At one time in the recent past, Palestinians had freedom of movement in and out of Israeli but from the time of the signing of the Oslo Accords they began killing Israelis because they were opposed to the Accords. Freedom of movement means freedom to kill Israelis.

      The silly notion that Israel should provide Palestinian terror organization a list of those people who will not be allowed to exit Gaza or the West Bank would only aid and abet terrorist activities in and out of the territories. It would also tell the terrorists who Israel might be after.

      A military court is best suited to deal with nationalistic and terrorist offenses. Administrative detention is a necessary component of fighting terror. The Supreme Court of Israel remains a watch dog of this process.

      Palestinians could abandon their futile violent resistance against Israel and work towards a two state solution, a Jewish state living next to an Arab Palestinian state. This would mean that they would abandon their attempt to flood Israel with descendants of Arab refugees and agree to appropriate land swaps for Israeli communities in Judea and Samaria. This would mean that they would have to cooperate with and not demonize Israel. They would have to end violence and incitement of hatred. They would have to accept an agreement as an end to the conflict. The Palestinians would have to agree to an Israeli military presence in the Jordan valley. Then Israel could look at improving Palestinian freedom of movement.

      Reply to Comment
    4. “nationalistic … offenses”?

      Reply to Comment
      • This non-comment after reading the Whip that Lashes, above.

        Reply to Comment
    5. I think Whippy is the offspring of Naftali Bennett and the late Meir Kahane.

      For some reason he can’t read Noam’s text.

      And not a mention of settlements in his response either. The settlements are OK to Whippy, the rest is boo-hiss…

      Reply to Comment
    6. Pedro X

      What is wrong with Jews living in Jerusalem over the green line, and in Judea and Samaria?

      The Oslo Accords do not stipulate that Israel must make these areas Judenrein. Nothing in those Accords prevents Israelis from living in these areas or growing their communities.

      Jews have as much right if not more to live their lives there. The League of Nations mandate as ratified by the Charter of the United Nations guaranteed the rights of Jews to close settlement and development of the land of the mandate territory. These rights were never surrendered.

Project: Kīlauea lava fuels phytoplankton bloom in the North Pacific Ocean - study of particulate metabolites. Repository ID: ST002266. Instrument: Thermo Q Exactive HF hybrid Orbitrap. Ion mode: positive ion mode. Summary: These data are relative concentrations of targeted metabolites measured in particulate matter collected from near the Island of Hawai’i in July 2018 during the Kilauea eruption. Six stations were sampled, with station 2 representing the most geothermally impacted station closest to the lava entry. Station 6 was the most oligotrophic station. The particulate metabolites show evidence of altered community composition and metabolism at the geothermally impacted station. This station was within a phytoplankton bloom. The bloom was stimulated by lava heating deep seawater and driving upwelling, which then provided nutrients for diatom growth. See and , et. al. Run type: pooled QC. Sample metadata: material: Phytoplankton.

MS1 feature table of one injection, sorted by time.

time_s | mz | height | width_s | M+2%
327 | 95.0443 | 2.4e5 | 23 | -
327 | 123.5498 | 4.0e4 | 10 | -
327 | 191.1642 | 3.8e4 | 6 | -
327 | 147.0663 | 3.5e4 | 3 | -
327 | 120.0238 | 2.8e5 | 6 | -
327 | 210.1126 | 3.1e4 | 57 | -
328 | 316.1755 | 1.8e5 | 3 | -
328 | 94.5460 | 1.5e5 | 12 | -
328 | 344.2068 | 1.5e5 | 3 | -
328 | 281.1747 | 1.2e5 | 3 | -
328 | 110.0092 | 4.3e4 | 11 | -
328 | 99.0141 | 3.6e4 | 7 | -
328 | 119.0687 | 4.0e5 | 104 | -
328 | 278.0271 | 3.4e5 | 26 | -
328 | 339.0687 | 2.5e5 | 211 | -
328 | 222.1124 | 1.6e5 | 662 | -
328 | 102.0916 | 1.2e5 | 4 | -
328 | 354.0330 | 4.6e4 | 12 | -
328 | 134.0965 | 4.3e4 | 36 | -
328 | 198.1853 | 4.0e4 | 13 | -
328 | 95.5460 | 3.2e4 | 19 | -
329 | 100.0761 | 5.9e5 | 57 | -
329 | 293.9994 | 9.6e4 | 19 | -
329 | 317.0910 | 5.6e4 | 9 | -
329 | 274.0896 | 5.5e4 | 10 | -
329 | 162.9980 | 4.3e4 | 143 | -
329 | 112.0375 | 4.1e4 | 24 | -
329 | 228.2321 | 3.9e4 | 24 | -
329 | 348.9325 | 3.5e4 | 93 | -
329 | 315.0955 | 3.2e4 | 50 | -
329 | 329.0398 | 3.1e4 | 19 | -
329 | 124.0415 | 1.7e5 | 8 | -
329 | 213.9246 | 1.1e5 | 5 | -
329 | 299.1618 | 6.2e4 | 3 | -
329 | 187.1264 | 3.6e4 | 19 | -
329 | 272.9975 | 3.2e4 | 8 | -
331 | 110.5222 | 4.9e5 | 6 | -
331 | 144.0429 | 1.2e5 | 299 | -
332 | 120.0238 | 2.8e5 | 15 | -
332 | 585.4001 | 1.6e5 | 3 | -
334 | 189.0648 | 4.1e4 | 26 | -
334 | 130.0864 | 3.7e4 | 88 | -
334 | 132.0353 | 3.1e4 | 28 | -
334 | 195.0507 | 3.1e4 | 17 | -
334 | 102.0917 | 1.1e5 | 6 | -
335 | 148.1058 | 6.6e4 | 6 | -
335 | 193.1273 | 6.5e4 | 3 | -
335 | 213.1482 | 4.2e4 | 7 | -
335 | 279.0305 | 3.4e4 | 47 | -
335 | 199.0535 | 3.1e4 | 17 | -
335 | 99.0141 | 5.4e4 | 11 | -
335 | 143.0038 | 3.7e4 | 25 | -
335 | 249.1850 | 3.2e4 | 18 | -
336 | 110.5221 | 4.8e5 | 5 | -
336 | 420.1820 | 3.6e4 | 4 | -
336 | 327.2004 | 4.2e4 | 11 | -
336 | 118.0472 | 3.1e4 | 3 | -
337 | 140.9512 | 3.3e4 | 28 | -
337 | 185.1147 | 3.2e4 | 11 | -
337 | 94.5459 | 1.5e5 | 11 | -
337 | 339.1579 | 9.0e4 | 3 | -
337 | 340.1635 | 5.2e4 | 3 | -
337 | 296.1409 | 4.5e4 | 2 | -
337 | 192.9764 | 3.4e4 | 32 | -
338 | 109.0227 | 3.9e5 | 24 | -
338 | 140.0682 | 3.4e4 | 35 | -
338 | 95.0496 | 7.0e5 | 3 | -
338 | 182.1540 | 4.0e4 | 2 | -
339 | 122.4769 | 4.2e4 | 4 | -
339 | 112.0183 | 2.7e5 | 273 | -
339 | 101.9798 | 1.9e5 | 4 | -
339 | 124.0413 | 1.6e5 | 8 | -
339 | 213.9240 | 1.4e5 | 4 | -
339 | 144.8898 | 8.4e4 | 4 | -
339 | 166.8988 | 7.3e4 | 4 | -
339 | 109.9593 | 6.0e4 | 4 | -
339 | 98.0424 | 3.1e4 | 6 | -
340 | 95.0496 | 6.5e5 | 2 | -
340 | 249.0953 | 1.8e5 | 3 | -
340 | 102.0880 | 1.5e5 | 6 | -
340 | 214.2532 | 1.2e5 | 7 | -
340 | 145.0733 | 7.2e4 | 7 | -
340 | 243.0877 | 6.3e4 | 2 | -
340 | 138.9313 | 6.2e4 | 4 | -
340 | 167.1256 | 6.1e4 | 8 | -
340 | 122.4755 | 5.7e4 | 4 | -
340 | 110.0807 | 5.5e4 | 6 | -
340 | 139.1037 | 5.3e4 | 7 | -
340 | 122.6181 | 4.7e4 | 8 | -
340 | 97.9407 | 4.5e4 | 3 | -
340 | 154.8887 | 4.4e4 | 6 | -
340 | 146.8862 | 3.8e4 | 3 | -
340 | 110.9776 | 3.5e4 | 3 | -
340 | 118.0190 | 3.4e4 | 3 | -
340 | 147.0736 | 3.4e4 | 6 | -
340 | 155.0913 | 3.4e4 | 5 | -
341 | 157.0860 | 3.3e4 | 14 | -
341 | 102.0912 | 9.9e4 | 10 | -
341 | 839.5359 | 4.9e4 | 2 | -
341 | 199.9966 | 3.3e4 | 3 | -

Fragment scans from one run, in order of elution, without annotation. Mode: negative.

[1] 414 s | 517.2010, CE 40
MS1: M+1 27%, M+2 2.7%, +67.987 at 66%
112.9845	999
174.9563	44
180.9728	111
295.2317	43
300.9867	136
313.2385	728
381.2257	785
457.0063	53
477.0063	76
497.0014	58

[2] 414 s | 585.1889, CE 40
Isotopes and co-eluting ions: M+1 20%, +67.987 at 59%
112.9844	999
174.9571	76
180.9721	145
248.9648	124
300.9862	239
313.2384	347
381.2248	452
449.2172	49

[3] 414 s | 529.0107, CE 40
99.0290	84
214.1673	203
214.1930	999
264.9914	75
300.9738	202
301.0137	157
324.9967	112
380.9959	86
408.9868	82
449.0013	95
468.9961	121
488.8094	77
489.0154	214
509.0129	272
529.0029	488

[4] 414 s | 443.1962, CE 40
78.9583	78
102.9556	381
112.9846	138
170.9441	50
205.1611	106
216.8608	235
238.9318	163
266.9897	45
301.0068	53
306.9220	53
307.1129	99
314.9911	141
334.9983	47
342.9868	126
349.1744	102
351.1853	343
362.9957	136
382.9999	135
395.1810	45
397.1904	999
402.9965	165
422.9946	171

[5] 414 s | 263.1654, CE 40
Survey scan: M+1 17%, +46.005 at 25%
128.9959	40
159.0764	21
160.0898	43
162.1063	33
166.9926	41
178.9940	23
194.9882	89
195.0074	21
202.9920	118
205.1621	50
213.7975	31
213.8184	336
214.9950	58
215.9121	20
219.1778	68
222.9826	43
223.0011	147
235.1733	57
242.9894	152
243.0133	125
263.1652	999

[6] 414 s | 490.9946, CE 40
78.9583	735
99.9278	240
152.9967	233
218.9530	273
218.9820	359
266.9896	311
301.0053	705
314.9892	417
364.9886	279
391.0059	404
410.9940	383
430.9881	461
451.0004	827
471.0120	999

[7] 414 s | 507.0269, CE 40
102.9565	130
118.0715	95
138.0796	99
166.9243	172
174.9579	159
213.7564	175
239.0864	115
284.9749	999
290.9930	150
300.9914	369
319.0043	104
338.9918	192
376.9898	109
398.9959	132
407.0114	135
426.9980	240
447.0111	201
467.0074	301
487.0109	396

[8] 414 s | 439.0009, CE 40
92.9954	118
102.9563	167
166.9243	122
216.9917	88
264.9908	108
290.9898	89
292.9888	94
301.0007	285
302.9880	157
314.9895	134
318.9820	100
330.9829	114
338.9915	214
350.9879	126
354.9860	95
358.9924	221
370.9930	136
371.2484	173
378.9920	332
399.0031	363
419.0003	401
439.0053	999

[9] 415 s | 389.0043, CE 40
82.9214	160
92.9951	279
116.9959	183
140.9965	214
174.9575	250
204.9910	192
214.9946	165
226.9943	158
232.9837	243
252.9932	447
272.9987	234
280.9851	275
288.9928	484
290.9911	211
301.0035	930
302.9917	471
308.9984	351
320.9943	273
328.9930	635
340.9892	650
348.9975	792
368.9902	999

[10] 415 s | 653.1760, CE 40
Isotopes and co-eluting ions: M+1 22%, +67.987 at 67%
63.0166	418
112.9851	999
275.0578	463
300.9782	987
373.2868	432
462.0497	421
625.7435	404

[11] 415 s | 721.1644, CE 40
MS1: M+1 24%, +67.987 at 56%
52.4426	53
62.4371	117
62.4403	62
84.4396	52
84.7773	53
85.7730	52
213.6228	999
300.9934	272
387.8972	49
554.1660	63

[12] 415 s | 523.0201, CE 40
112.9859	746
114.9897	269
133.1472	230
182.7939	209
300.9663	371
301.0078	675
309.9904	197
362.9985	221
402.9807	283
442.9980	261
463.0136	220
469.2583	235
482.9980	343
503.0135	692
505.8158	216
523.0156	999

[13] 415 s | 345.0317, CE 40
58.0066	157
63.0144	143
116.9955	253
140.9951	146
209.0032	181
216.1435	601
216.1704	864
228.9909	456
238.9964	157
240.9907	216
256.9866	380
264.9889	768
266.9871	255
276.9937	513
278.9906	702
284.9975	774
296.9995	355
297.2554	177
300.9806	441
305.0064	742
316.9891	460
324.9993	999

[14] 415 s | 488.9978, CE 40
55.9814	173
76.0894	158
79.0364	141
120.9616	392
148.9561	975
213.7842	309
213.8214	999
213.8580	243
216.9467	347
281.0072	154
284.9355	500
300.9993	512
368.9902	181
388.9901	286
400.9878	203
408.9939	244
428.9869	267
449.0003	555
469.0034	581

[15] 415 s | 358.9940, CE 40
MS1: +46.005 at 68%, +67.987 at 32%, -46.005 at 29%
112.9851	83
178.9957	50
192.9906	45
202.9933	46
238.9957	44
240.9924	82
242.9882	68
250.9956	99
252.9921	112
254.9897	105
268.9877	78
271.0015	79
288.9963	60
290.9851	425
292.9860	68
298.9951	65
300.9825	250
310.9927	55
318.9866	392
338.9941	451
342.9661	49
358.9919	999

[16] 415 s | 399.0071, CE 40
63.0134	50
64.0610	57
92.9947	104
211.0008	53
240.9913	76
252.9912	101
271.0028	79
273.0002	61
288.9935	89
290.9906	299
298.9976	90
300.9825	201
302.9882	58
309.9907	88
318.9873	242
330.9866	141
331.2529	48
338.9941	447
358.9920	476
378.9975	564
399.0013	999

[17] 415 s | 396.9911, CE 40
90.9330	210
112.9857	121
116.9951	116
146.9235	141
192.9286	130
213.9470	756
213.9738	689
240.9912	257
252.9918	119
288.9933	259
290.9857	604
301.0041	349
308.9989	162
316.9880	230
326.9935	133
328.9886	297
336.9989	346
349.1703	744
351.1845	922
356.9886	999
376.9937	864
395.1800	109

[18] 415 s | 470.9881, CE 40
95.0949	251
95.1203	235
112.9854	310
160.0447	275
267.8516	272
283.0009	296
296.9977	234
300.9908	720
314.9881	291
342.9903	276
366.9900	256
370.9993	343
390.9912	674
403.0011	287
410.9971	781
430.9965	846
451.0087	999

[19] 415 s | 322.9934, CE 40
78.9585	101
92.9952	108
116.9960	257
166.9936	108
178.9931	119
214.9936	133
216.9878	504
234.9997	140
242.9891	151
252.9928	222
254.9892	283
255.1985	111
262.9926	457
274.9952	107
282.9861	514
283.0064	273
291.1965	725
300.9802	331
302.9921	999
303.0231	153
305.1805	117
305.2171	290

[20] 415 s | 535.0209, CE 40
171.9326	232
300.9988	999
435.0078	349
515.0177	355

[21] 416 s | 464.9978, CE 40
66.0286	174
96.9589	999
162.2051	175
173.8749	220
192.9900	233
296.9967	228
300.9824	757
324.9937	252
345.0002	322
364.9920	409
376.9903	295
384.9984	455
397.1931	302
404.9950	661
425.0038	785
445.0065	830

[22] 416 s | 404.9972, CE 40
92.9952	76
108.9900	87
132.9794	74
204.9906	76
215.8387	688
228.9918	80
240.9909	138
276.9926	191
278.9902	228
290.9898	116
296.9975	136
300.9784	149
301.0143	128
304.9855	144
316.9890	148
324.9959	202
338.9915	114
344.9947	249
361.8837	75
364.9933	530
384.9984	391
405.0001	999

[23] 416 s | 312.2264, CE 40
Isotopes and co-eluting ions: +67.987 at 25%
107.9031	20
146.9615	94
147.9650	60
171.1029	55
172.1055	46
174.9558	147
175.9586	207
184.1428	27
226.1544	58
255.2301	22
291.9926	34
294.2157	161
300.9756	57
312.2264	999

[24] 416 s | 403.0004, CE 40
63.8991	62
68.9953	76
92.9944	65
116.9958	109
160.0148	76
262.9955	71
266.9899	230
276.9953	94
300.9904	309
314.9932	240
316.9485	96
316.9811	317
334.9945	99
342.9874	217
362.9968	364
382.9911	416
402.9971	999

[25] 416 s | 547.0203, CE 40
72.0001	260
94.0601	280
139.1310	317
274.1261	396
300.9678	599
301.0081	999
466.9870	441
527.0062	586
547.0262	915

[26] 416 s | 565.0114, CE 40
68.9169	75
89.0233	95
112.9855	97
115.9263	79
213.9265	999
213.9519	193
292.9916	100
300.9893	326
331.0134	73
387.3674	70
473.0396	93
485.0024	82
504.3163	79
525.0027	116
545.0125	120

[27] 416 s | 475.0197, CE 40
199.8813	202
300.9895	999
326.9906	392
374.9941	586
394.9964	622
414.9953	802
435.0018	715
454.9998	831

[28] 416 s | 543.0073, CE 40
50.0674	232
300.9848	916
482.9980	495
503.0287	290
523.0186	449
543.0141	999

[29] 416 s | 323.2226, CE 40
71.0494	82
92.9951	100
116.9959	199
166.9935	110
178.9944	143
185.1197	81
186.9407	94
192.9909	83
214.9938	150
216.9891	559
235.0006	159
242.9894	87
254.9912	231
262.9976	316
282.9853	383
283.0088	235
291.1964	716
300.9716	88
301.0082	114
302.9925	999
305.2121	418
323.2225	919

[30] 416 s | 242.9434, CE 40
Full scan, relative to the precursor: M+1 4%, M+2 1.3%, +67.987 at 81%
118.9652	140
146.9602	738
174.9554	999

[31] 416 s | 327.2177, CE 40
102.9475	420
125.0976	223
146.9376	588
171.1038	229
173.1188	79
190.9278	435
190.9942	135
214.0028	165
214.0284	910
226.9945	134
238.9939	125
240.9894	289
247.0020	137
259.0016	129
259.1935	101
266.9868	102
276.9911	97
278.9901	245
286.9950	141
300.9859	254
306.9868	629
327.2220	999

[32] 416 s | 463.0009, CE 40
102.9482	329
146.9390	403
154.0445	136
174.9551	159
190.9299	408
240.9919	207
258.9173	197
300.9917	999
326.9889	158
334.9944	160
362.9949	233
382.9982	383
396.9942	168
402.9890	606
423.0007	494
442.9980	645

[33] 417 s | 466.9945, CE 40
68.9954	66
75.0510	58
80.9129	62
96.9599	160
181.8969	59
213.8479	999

Because the Palestinians have chosen for 66 years not to come to an accommodation with the Jewish state, does not mean that Israelis do not have the ability to exercise their rights.

      In fact in all discussions of settlement it is abundantly clear that Israel will retain its settlement blocks. The Palestinians can deal with this reality and make the best deal possible or wait until Israel annexes all of Area “C”.

      Reply to Comment
      • You are kidding, right?

        PX: “What is wrong with Jews living in Jerusalem over the green line, and in Judea and Samaria? ”

        What’s wrong with “Jewish citizens of Palestine” living in “Palestine”?

        Nothing, as far as I can tell.

        But there is plenty wrong with “Jewish citizens of Israel” colonizing “Israeli-occupied territory”.

        For one thing, colonization of an occupied territory is unconditionally prohibited, regardless of motive.

        PX: “The Oslo Accords do not stipulate that Israel must make these areas Judenrein.”

        Notice how flawlessly Pedro slides from “the Jews” to “Israel”, as if they were one-and-the-same?

        Pedro, ISRAEL is the occupying power. As such it isn’t allowed to colonize this occupied territory with **ANY** of its citizens, regardless of race, colour, gender, religion or creed.

        Doing that using **ANY** of its citizens as colonists is unconditionally prohibited by international humanitarian law.

        Reply to Comment
    7. Ben Zakkai